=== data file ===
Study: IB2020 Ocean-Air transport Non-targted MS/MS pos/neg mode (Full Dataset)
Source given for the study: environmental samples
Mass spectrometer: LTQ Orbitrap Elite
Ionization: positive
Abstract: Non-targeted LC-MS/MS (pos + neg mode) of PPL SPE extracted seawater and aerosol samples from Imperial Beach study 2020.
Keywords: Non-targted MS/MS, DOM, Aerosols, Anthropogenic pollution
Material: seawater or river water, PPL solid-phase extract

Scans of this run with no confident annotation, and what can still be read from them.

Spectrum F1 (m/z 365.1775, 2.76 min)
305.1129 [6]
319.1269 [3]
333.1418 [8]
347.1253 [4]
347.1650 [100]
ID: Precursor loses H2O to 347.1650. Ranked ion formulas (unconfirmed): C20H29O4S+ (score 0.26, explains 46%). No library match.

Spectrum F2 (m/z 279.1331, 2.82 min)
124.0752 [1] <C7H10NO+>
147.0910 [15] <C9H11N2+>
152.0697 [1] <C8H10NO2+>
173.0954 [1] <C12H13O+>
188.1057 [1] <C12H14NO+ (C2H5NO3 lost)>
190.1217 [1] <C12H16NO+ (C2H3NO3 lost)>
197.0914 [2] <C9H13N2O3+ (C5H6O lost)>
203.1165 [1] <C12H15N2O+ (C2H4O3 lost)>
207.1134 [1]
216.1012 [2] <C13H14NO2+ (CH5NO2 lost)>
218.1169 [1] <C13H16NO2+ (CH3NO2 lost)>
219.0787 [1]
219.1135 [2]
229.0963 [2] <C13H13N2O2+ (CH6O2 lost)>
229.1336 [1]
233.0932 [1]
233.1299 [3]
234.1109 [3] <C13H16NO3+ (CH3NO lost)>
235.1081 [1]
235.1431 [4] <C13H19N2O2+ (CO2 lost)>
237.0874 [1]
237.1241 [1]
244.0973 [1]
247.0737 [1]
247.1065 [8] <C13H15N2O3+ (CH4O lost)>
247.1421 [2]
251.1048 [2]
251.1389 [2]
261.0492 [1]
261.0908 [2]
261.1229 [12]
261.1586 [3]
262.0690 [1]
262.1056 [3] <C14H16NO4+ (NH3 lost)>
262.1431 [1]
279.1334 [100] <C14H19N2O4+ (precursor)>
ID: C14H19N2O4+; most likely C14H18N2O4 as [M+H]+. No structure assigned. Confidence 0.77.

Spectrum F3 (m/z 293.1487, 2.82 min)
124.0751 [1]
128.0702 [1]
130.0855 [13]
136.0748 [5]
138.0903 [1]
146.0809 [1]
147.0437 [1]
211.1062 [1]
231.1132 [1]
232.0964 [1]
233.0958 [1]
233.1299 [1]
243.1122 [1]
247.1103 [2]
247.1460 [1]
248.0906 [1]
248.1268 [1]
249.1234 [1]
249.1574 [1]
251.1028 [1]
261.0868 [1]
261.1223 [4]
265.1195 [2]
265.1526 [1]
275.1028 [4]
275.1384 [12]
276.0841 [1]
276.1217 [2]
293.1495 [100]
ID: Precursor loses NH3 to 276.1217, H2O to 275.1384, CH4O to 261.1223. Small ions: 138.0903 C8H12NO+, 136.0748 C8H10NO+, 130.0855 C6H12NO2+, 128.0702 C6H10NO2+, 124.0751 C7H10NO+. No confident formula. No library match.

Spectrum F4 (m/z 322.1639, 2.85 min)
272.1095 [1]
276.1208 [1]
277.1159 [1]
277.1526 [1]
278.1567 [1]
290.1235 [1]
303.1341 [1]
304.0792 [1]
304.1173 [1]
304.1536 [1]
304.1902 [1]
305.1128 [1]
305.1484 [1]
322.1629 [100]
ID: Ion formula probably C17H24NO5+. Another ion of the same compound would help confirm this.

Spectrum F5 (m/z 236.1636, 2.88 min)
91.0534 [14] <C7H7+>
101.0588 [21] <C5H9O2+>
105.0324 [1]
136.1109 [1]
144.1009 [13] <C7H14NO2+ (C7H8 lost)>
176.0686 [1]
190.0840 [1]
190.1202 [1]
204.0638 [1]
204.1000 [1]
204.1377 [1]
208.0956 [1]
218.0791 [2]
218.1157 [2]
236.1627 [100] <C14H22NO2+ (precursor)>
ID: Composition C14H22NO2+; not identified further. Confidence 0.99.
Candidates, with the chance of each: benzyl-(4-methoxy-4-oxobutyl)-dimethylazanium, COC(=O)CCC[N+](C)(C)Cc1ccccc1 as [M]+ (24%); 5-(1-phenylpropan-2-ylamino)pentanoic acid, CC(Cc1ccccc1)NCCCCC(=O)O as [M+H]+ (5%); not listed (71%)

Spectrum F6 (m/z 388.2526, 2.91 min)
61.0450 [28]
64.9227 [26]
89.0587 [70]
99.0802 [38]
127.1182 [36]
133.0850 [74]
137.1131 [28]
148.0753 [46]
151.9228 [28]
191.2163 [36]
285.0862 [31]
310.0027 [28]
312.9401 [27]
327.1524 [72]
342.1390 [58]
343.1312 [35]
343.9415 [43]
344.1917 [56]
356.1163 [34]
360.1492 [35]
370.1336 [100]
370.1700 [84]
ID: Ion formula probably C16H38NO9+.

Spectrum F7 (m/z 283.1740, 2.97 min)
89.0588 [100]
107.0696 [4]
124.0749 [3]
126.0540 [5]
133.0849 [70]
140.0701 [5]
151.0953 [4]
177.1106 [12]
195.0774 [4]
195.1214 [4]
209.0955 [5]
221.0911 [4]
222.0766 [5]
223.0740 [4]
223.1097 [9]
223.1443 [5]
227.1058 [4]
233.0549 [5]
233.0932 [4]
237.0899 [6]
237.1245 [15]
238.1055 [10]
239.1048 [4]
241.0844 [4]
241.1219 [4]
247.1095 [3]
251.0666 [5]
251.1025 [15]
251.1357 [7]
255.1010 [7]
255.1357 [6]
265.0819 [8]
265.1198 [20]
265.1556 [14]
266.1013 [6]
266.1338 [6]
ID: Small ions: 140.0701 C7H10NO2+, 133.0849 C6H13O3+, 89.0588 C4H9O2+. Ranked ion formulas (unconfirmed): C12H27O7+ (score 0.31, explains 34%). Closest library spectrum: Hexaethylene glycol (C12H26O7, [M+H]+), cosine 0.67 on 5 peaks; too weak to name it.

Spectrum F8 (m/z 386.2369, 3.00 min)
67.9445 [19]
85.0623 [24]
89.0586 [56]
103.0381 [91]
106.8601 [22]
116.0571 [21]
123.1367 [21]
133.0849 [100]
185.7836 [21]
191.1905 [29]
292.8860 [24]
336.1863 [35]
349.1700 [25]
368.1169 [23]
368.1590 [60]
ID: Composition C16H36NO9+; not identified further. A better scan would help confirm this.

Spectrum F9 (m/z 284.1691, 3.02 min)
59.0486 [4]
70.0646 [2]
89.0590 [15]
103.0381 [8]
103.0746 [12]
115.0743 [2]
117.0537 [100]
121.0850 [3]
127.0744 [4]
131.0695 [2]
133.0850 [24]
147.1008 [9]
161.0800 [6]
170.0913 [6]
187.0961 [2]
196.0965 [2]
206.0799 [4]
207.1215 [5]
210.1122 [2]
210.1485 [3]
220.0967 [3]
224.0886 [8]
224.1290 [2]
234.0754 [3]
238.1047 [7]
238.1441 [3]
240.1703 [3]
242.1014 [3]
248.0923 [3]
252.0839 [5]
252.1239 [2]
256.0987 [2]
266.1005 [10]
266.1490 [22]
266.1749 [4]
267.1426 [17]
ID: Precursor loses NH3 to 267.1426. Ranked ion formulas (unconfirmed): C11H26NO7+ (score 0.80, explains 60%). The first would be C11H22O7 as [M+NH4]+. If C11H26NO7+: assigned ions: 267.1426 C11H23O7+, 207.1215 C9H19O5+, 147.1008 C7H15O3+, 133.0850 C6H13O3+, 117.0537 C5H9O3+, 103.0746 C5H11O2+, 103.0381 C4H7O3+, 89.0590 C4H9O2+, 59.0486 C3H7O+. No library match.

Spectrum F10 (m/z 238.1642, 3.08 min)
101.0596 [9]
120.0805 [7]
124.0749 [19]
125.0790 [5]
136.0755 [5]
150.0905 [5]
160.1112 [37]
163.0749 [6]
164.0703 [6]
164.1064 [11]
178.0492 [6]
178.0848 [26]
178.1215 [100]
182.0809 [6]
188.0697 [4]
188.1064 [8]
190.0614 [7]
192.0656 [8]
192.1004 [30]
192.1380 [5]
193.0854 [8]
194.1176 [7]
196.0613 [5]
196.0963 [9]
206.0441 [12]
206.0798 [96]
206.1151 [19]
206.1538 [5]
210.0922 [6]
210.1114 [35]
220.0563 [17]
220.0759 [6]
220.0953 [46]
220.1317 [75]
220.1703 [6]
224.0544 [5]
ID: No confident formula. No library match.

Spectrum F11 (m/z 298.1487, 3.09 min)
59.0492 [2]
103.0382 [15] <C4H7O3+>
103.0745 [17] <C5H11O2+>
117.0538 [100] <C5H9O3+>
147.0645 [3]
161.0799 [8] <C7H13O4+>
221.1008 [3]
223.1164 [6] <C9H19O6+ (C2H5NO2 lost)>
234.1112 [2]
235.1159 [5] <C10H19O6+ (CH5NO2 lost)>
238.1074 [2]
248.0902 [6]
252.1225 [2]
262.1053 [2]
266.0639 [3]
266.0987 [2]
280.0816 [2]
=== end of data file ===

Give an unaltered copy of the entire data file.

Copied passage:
Study: IB2020 Ocean-Air transport Non-targted MS/MS pos/neg mode (Full Dataset)
Source given for the study: environmental samples
Mass spectrometer: LTQ Orbitrap Elite
Ionization: positive
Abstract: Non-targeted LC-MS/MS (pos + neg mode) of PPL SPE extracted seawater and aerosol samples from Imperial Beach study 2020.
Keywords: Non-targted MS/MS, DOM, Aerosols, Anthropogenic pollution
Material: seawater or river water, PPL solid-phase extract

Scans of this run with no confident annotation, and what can still be read from them.

Spectrum F1 (m/z 365.1775, 2.76 min)
305.1129 [6]
319.1269 [3]
333.1418 [8]
347.1253 [4]
347.1650 [100]
ID: Precursor loses H2O to 347.1650. Ranked ion formulas (unconfirmed): C20H29O4S+ (score 0.26, explains 46%). No library match.

Spectrum F2 (m/z 279.1331, 2.82 min)
124.0752 [1] <C7H10NO+>
147.0910 [15] <C9H11N2+>
152.0697 [1] <C8H10NO2+>
173.0954 [1] <C12H13O+>
188.1057 [1] <C12H14NO+ (C2H5NO3 lost)>
190.1217 [1] <C12H16NO+ (C2H3NO3 lost)>
197.0914 [2] <C9H13N2O3+ (C5H6O lost)>
203.1165 [1] <C12H15N2O+ (C2H4O3 lost)>
207.1134 [1]
216.1012 [2] <C13H14NO2+ (CH5NO2 lost)>
218.1169 [1] <C13H16NO2+ (CH3NO2 lost)>
219.0787 [1]
219.1135 [2]
229.0963 [2] <C13H13N2O2+ (CH6O2 lost)>
229.1336 [1]
233.0932 [1]
233.1299 [3]
234.1109 [3] <C13H16NO3+ (CH3NO lost)>
235.1081 [1]
235.1431 [4] <C13H19N2O2+ (CO2 lost)>
237.0874 [1]
237.1241 [1]
244.0973 [1]
247.0737 [1]
247.1065 [8] <C13H15N2O3+ (CH4O lost)>
247.1421 [2]
251.1048 [2]
251.1389 [2]
261.0492 [1]
261.0908 [2]
261.1229 [12]
261.1586 [3]
262.0690 [1]
262.1056 [3] <C14H16NO4+ (NH3 lost)>
262.1431 [1]
279.1334 [100] <C14H19N2O4+ (precursor)>
ID: C14H19N2O4+; most likely C14H18N2O4 as [M+H]+. No structure assigned. Confidence 0.77.

Spectrum F3 (m/z 293.1487, 2.82 min)
124.0751 [1]
128.0702 [1]
130.0855 [13]
136.0748 [5]
138.0903 [1]
146.0809 [1]
147.0437 [1]
211.1062 [1]
231.1132 [1]
232.0964 [1]
233.0958 [1]
233.1299 [1]
243.1122 [1]
247.1103 [2]
247.1460 [1]
248.0906 [1]
248.1268 [1]
249.1234 [1]
249.1574 [1]
251.1028 [1]
261.0868 [1]
261.1223 [4]
265.1195 [2]
265.1526 [1]
275.1028 [4]
275.1384 [12]
276.0841 [1]
276.1217 [2]
293.1495 [100]
ID: Precursor loses NH3 to 276.1217, H2O to 275.1384, CH4O to 261.1223. Small ions: 138.0903 C8H12NO+, 136.0748 C8H10NO+, 130.0855 C6H12NO2+, 128.0702 C6H10NO2+, 124.0751 C7H10NO+. No confident formula. No library match.

Spectrum F4 (m/z 322.1639, 2.85 min)
272.1095 [1]
276.1208 [1]
277.1159 [1]
277.1526 [1]
278.1567 [1]
290.1235 [1]
303.1341 [1]
304.0792 [1]
304.1173 [1]
304.1536 [1]
304.1902 [1]
305.1128 [1]
305.1484 [1]
322.1629 [100]
ID: Ion formula probably C17H24NO5+. Another ion of the same compound would help confirm this.

Spectrum F5 (m/z 236.1636, 2.88 min)
91.0534 [14] <C7H7+>
101.0588 [21] <C5H9O2+>
105.0324 [1]
136.1109 [1]
144.1009 [13] <C7H14NO2+ (C7H8 lost)>
176.0686 [1]
190.0840 [1]
190.1202 [1]
204.0638 [1]
204.1000 [1]
204.1377 [1]
208.0956 [1]
218.0791 [2]
218.1157 [2]
236.1627 [100] <C14H22NO2+ (precursor)>
ID: Composition C14H22NO2+; not identified further. Confidence 0.99.
Candidates, with the chance of each: benzyl-(4-methoxy-4-oxobutyl)-dimethylazanium, COC(=O)CCC[N+](C)(C)Cc1ccccc1 as [M]+ (24%); 5-(1-phenylpropan-2-ylamino)pentanoic acid, CC(Cc1ccccc1)NCCCCC(=O)O as [M+H]+ (5%); not listed (71%)

Spectrum F6 (m/z 388.2526, 2.91 min)
61.0450 [28]
64.9227 [26]
89.0587 [70]
99.0802 [38]
127.1182 [36]
133.0850 [74]
137.1131 [28]
148.0753 [46]
151.9228 [28]
191.2163 [36]
285.0862 [31]
310.0027 [28]
312.9401 [27]
327.1524 [72]
342.1390 [58]
343.1312 [35]
343.9415 [43]
344.1917 [56]
356.1163 [34]
360.1492 [35]
370.1336 [100]
370.1700 [84]
ID: Ion formula probably C16H38NO9+.

Spectrum F7 (m/z 283.1740, 2.97 min)
89.0588 [100]
107.0696 [4]
124.0749 [3]
126.0540 [5]
133.0849 [70]
140.0701 [5]
151.0953 [4]
177.1106 [12]
195.0774 [4]
195.1214 [4]
209.0955 [5]
221.0911 [4]
222.0766 [5]
223.0740 [4]
223.1097 [9]
223.1443 [5]
227.1058 [4]
233.0549 [5]
233.0932 [4]
237.0899 [6]
237.1245 [15]
238.1055 [10]
239.1048 [4]
241.0844 [4]
241.1219 [4]
247.1095 [3]
251.0666 [5]
251.1025 [15]
251.1357 [7]
255.1010 [7]
255.1357 [6]
265.0819 [8]
265.1198 [20]
265.1556 [14]
266.1013 [6]
266.1338 [6]
ID: Small ions: 140.0701 C7H10NO2+, 133.0849 C6H13O3+, 89.0588 C4H9O2+. Ranked ion formulas (unconfirmed): C12H27O7+ (score 0.31, explains 34%). Closest library spectrum: Hexaethylene glycol (C12H26O7, [M+H]+), cosine 0.67 on 5 peaks; too weak to name it.

Spectrum F8 (m/z 386.2369, 3.00 min)
67.9445 [19]
85.0623 [24]
89.0586 [56]
103.0381 [91]
106.8601 [22]
116.0571 [21]
123.1367 [21]
133.0849 [100]
185.7836 [21]
191.1905 [29]
292.8860 [24]
336.1863 [35]
349.1700 [25]
368.1169 [23]
368.1590 [60]
ID: Composition C16H36NO9+; not identified further. A better scan would help confirm this.

Spectrum F9 (m/z 284.1691, 3.02 min)
59.0486 [4]
70.0646 [2]
89.0590 [15]
103.0381 [8]
103.0746 [12]
115.0743 [2]
117.0537 [100]
121.0850 [3]
127.0744 [4]
131.0695 [2]
133.0850 [24]
147.1008 [9]
161.0800 [6]
170.0913 [6]
187.0961 [2]
196.0965 [2]
206.0799 [4]
207.1215 [5]
210.1122 [2]
210.1485 [3]
220.0967 [3]
224.0886 [8]
224.1290 [2]
234.0754 [3]
238.1047 [7]
238.1441 [3]
240.1703 [3]
242.1014 [3]
248.0923 [3]
252.0839 [5]
252.1239 [2]
256.0987 [2]
266.1005 [10]
266.1490 [22]
266.1749 [4]
267.1426 [17]
ID: Precursor loses NH3 to 267.1426. Ranked ion formulas (unconfirmed): C11H26NO7+ (score 0.80, explains 60%). The first would be C11H22O7 as [M+NH4]+. If C11H26NO7+: assigned ions: 267.1426 C11H23O7+, 207.1215 C9H19O5+, 147.1008 C7H15O3+, 133.0850 C6H13O3+, 117.0537 C5H9O3+, 103.0746 C5H11O2+, 103.0381 C4H7O3+, 89.0590 C4H9O2+, 59.0486 C3H7O+. No library match.

Spectrum F10 (m/z 238.1642, 3.08 min)
101.0596 [9]
120.0805 [7]
124.0749 [19]
125.0790 [5]
136.0755 [5]
150.0905 [5]
160.1112 [37]
163.0749 [6]
164.0703 [6]
164.1064 [11]
178.0492 [6]
178.0848 [26]
178.1215 [100]
182.0809 [6]
188.0697 [4]
188.1064 [8]
190.0614 [7]
192.0656 [8]
192.1004 [30]
192.1380 [5]
193.0854 [8]
194.1176 [7]
196.0613 [5]
196.0963 [9]
206.0441 [12]
206.0798 [96]
206.1151 [19]
206.1538 [5]
210.0922 [6]
210.1114 [35]
220.0563 [17]
220.0759 [6]
220.0953 [46]
220.1317 [75]
220.1703 [6]
224.0544 [5]
ID: No confident formula. No library match.

Spectrum F11 (m/z 298.1487, 3.09 min)
59.0492 [2]
103.0382 [15] <C4H7O3+>
103.0745 [17] <C5H11O2+>
117.0538 [100] <C5H9O3+>
147.0645 [3]
161.0799 [8] <C7H13O4+>
221.1008 [3]
223.1164 [6] <C9H19O6+ (C2H5NO2 lost)>
234.1112 [2]
235.1159 [5] <C10H19O6+ (CH5NO2 lost)>
238.1074 [2]
248.0902 [6]
252.1225 [2]
262.1053 [2]
266.0639 [3]
266.0987 [2]
280.0816 [2]